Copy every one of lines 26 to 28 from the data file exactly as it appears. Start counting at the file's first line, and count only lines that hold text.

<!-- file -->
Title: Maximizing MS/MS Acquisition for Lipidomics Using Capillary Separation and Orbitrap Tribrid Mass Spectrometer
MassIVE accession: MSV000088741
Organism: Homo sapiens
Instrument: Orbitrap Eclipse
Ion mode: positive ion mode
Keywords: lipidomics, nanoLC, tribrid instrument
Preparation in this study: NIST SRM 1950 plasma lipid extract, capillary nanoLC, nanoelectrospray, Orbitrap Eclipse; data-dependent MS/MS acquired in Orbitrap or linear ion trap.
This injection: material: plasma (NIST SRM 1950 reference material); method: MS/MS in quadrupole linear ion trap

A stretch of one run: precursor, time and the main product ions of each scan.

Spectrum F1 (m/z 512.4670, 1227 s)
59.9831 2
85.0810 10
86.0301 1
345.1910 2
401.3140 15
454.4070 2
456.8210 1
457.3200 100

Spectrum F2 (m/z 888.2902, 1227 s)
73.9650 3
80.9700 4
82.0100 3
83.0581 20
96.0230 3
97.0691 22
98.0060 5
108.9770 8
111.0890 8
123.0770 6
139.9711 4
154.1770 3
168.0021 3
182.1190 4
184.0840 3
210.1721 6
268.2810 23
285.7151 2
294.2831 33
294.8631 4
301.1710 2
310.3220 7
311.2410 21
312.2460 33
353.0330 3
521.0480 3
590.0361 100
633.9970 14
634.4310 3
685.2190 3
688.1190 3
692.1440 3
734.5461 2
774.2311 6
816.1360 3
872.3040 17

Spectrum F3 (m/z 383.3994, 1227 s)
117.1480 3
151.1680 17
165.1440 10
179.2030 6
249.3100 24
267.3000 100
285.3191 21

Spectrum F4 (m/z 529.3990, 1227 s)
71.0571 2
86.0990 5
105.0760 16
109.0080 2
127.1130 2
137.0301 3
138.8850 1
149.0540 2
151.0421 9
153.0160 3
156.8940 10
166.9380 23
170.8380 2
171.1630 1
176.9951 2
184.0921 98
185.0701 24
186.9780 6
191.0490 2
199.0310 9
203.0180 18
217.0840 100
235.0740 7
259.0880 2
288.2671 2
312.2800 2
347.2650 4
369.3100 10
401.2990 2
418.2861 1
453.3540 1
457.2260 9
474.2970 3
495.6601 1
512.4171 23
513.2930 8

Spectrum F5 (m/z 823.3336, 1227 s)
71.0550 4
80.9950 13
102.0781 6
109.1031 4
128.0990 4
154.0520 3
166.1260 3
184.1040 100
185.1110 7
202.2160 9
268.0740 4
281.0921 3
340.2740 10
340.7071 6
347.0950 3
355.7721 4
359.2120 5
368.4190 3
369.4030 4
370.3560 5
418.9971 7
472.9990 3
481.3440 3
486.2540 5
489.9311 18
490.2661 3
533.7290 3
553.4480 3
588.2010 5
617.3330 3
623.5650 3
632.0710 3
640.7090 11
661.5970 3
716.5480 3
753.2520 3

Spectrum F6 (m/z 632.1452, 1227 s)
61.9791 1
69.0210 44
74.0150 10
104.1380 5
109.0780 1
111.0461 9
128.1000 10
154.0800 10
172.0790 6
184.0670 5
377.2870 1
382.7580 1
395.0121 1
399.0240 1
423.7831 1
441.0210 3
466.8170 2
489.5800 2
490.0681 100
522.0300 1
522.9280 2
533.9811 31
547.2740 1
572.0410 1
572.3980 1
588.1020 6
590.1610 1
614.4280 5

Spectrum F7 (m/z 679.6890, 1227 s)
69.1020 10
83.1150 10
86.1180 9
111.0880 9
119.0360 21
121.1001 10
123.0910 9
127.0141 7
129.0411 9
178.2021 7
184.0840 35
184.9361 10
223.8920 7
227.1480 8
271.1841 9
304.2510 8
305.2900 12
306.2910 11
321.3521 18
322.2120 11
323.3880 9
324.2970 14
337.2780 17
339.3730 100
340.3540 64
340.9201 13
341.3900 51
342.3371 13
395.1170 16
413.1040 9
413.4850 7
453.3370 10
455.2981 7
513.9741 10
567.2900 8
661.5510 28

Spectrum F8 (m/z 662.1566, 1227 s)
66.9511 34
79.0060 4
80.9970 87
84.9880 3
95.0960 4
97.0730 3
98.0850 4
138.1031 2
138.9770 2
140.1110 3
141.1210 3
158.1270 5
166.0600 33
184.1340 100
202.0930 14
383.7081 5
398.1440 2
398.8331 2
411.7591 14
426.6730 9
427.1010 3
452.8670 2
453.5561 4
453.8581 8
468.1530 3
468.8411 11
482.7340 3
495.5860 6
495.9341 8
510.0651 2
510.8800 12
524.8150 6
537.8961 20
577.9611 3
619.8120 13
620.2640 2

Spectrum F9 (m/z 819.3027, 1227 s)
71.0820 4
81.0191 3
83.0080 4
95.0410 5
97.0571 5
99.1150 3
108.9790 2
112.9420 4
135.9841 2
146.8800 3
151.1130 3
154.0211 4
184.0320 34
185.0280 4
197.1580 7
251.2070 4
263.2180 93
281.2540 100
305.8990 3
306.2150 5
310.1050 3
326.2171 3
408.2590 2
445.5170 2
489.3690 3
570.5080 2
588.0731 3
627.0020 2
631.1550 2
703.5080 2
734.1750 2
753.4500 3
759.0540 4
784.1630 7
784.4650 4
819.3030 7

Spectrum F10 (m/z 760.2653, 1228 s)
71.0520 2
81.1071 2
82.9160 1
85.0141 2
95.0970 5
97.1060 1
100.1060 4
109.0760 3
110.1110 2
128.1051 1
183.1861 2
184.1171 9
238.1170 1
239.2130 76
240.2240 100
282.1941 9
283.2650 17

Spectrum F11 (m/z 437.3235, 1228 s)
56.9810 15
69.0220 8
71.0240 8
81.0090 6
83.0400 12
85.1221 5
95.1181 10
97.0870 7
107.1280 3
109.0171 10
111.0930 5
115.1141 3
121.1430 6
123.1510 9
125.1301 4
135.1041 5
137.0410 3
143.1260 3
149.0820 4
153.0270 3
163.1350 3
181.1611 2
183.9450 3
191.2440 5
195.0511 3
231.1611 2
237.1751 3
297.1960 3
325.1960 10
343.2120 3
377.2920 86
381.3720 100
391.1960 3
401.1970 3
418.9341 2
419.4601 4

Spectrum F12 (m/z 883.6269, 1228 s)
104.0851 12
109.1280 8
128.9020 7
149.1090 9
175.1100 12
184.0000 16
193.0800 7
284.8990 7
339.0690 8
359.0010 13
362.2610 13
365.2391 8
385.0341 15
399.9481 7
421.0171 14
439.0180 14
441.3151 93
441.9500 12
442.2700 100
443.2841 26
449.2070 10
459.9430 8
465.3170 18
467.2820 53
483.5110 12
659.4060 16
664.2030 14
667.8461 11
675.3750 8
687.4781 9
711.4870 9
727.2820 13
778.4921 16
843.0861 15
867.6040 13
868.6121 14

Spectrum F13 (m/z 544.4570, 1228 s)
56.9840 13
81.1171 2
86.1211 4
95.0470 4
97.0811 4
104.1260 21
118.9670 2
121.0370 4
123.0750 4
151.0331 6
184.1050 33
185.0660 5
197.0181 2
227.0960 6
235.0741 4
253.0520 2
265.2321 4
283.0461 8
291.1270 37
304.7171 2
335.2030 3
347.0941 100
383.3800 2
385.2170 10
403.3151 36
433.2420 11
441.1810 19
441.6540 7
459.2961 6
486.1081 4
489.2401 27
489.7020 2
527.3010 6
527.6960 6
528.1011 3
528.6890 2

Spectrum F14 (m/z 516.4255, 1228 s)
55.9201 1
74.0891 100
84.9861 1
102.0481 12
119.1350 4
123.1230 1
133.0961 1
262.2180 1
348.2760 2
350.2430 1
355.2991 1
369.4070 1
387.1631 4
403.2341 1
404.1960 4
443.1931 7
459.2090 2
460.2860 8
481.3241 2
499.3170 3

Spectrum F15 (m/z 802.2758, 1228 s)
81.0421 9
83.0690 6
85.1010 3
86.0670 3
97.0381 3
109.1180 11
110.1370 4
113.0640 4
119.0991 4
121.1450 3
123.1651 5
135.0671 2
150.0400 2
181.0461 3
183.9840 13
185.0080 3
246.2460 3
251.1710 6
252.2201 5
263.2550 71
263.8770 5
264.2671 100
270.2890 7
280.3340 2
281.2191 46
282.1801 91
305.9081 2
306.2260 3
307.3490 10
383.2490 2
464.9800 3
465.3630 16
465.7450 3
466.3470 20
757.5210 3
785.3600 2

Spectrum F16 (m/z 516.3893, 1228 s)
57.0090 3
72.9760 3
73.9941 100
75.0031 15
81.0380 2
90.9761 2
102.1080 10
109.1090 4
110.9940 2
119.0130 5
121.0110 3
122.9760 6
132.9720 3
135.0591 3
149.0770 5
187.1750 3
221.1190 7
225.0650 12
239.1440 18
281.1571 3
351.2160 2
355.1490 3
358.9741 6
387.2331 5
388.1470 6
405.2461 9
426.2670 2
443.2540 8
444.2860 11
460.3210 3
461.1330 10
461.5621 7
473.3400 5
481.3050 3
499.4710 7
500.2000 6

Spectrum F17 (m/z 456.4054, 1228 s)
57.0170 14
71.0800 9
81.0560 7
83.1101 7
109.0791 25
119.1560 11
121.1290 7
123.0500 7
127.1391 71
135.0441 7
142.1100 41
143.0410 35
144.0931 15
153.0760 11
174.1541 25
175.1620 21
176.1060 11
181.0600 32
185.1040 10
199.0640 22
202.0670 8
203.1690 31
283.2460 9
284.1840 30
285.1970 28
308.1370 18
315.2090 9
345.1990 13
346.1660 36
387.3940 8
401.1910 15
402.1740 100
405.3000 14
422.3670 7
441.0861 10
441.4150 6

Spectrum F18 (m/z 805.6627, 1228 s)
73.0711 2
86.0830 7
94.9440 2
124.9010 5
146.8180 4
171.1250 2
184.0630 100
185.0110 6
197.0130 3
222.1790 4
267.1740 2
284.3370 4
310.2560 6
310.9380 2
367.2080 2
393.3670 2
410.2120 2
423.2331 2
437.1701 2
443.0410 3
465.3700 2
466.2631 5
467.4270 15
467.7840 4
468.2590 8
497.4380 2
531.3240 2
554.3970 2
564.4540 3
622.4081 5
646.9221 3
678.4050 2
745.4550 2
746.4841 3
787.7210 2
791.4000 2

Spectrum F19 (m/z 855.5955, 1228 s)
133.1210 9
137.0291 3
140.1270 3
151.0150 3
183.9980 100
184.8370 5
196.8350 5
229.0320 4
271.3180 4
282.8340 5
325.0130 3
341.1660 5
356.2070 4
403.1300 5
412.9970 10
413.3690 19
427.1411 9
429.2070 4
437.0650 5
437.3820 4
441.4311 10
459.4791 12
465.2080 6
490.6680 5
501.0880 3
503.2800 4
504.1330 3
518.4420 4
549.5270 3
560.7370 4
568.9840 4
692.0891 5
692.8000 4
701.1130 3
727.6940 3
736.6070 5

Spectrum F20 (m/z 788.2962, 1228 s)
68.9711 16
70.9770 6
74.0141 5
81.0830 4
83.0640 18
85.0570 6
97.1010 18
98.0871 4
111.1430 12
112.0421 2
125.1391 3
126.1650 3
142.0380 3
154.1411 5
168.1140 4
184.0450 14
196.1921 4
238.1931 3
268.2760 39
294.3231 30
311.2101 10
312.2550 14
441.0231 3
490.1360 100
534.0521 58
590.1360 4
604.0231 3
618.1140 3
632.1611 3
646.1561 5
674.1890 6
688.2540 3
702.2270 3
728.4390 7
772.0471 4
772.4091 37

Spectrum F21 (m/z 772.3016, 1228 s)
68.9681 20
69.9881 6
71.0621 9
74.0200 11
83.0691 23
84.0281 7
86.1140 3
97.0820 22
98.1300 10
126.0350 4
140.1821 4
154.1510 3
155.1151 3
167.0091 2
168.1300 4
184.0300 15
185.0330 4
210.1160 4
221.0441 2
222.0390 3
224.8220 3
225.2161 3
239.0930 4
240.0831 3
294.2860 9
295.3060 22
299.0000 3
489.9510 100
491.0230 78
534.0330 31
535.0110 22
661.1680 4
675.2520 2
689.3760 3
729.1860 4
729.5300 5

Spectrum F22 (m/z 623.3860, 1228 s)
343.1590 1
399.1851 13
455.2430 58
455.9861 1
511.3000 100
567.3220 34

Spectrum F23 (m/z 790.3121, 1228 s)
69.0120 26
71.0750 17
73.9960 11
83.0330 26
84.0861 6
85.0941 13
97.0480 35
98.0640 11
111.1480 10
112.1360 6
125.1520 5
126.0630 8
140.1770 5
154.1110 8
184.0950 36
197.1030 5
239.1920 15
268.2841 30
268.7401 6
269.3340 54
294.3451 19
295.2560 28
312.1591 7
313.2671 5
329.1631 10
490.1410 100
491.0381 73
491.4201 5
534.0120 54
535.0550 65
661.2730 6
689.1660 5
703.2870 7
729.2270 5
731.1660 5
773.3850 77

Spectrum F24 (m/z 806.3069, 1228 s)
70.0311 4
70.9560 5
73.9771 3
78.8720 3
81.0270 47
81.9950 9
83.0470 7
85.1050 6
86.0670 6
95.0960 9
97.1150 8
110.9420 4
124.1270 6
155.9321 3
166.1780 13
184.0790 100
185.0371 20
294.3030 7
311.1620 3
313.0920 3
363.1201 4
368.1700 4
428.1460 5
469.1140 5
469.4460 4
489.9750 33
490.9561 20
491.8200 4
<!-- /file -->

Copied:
98.0060 5
108.9770 8
111.0890 8